Comment:
--------

6. (SBU) Sheep at Eid play a cultural role similar to

RABAT 00001136 002 OF 002


Thanksgiving turkeys in the United States. The cost of a
large sheep in 2008 is more than the monthly salary of a
great many Moroccans. Regardless of the reason for the price
increase, many interlocutors have said that this Eid season
has left them unsure of their place in an evolving Morocco,
and feeling powerless before the larger political and
economic forces affecting their lives. End Comment.

*****************************************
Visit Embassy Rabat's Classified Website;
http://www.state.sgov.gov/p/nea/rabat
*****************************************

Riley

© Scoop Media

 
 
 
World Headlines

 

APEC : Leaders Issue Kuala Lumpur Declaration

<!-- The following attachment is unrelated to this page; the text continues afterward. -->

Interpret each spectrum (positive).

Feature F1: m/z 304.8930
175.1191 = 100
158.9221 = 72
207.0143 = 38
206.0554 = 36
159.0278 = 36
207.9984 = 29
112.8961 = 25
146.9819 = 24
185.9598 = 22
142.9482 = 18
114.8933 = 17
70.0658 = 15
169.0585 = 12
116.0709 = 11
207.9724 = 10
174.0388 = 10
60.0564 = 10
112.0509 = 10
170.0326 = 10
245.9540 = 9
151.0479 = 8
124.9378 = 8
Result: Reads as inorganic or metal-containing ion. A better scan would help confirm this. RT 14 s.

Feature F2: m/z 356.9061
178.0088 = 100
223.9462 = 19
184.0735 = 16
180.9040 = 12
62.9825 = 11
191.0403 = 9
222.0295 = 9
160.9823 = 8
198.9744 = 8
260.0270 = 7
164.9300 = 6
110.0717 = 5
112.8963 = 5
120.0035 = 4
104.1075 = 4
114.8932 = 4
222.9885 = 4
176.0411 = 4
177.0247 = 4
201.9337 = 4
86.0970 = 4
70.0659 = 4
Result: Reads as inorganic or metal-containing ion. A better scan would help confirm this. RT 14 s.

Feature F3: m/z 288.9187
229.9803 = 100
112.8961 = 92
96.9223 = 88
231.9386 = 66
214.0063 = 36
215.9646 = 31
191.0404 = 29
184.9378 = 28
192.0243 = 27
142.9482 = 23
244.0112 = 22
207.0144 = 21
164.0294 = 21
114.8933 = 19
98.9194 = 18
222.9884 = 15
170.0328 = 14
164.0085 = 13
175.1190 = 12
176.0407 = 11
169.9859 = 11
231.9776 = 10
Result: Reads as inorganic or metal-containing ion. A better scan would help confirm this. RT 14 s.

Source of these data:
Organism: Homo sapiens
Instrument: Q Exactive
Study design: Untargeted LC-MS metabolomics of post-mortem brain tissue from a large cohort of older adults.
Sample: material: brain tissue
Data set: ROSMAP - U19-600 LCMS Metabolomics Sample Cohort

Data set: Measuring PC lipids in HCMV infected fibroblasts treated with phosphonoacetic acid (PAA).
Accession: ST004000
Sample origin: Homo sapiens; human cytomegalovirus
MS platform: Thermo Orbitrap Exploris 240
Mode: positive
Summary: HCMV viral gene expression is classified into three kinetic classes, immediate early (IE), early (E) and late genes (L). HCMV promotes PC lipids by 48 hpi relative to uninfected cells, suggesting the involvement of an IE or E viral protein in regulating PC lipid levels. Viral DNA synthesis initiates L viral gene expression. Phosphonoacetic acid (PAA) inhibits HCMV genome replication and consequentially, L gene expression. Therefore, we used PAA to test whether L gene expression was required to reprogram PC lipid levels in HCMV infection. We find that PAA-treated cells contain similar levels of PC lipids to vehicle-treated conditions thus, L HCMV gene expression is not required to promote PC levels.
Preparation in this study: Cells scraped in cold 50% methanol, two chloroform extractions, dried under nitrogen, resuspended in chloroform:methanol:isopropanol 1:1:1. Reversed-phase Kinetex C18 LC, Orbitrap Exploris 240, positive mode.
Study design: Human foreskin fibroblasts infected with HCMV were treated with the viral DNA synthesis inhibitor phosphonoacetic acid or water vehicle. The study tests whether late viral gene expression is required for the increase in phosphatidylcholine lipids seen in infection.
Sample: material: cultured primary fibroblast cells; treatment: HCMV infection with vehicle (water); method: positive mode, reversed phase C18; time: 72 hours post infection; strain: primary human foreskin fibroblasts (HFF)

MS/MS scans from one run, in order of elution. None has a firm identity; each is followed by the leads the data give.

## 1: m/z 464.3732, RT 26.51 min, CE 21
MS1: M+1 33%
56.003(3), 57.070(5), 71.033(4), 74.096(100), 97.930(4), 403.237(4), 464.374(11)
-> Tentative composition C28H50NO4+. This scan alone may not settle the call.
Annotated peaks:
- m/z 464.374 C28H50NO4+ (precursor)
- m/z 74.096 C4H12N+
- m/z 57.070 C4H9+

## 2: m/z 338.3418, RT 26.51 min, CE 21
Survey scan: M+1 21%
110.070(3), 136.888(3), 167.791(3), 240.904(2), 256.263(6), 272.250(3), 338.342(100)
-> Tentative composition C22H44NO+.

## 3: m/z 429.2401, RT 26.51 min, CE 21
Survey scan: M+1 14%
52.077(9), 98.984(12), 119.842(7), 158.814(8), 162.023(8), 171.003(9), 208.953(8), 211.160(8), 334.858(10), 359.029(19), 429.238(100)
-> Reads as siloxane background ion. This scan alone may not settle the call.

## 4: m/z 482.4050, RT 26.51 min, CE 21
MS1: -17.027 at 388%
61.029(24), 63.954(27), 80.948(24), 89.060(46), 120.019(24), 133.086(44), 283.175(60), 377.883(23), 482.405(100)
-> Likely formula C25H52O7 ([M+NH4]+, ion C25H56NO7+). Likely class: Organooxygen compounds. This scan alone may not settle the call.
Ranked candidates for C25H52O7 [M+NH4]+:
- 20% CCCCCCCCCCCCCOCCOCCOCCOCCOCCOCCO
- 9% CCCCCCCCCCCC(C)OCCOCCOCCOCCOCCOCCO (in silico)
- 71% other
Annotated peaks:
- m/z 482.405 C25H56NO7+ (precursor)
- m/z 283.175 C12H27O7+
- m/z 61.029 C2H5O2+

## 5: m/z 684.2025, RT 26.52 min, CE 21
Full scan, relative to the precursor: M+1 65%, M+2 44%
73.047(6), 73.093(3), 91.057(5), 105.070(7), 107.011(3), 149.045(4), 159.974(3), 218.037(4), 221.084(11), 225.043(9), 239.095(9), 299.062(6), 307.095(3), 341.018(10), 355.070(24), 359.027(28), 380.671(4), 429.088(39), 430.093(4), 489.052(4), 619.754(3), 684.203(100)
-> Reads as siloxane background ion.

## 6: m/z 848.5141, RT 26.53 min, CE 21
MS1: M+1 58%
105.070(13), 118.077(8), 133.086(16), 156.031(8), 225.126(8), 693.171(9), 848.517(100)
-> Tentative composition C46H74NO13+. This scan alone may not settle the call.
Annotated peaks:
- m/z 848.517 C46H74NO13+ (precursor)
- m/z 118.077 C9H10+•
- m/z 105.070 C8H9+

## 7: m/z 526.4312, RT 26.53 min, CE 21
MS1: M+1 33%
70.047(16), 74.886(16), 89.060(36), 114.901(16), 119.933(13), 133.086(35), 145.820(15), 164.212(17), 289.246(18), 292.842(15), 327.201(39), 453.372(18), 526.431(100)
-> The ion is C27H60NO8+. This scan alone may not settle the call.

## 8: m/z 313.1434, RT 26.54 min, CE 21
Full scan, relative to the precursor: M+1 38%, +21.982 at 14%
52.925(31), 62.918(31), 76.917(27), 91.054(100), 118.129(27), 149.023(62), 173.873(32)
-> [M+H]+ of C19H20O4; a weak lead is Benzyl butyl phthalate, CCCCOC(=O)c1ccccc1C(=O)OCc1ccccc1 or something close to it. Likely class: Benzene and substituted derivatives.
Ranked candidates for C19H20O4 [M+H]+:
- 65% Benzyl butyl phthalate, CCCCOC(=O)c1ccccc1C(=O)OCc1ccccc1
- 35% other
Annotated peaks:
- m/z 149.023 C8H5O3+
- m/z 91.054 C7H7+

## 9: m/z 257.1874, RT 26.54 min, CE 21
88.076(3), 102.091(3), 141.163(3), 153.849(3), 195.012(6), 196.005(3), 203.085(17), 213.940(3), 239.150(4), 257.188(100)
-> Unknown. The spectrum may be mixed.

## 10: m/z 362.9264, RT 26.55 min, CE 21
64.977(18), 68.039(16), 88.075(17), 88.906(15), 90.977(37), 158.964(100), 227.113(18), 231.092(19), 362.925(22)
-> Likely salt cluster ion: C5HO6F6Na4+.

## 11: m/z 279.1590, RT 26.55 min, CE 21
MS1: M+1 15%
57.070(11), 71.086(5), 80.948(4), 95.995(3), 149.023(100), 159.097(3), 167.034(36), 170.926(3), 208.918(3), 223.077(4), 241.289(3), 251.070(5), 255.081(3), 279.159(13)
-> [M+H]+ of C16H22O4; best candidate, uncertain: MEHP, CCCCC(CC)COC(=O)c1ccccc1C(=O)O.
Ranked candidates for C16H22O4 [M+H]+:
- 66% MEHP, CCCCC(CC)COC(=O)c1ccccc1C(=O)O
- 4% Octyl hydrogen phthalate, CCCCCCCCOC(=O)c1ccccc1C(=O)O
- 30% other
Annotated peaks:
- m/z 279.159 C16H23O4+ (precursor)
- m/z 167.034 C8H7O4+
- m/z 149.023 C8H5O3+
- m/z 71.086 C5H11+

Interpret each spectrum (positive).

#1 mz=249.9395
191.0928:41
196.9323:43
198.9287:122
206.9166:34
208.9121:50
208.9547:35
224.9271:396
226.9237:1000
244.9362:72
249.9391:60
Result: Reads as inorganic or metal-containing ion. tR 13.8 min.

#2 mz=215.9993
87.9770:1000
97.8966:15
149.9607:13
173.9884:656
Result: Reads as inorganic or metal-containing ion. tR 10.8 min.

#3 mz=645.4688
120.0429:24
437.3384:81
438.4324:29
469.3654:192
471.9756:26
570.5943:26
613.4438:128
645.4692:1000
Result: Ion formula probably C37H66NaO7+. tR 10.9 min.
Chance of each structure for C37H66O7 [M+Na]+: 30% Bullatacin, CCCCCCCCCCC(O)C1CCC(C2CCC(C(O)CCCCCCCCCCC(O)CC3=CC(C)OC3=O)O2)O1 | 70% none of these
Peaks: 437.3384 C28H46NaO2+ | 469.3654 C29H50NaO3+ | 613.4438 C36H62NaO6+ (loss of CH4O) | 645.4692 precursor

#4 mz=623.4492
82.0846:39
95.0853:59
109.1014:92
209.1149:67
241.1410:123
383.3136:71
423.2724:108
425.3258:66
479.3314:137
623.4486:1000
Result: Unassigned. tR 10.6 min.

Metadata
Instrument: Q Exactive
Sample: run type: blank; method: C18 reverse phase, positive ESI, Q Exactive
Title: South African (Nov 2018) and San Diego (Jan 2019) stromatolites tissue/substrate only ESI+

The leaders of the 21 APEC member economies issued the Kuala Lumpur Declaration following the first-ever virtual 27th APEC Economic Leaders’ Meeting chaired by Malaysian Prime Minister Muhyiddin Yassin. Convening for the first time since the ... More>>

UN: Refugee Resettlement Numbers Fall To Lowest In Two Decades

Refugee resettlement numbers will be at a “record low” this year, the UN refugee agency (UNHCR) said on Wednesday, with only 15,425 people resettled in the first nine months of 2020, compared to more than 50,000 in 2019. In 2016, resettlement ... More>>

G20: Global Co-Operation And Strong Policy Action Needed For A Sustainable Recovery

The COVID-19 crisis has exposed major weaknesses in our economies that can only be fixed through greater global co-operation and strong, targeted policy action, according to a new OECD report presented to the Leaders of the G20 countries at their ... More>>

OECD: GDP Rebounded By 9.0% In The Third Quarter Of 2020 But Remains Below Pre-Pandemic High

Following the unprecedented falls in real gross domestic product (GDP) in the first half of the year in the wake of COVID-19 containment measures, GDP in the OECD area rebounded by 9.0% in the third quarter of 2020 but it remains 4.3% below its pre-crisis ... More>>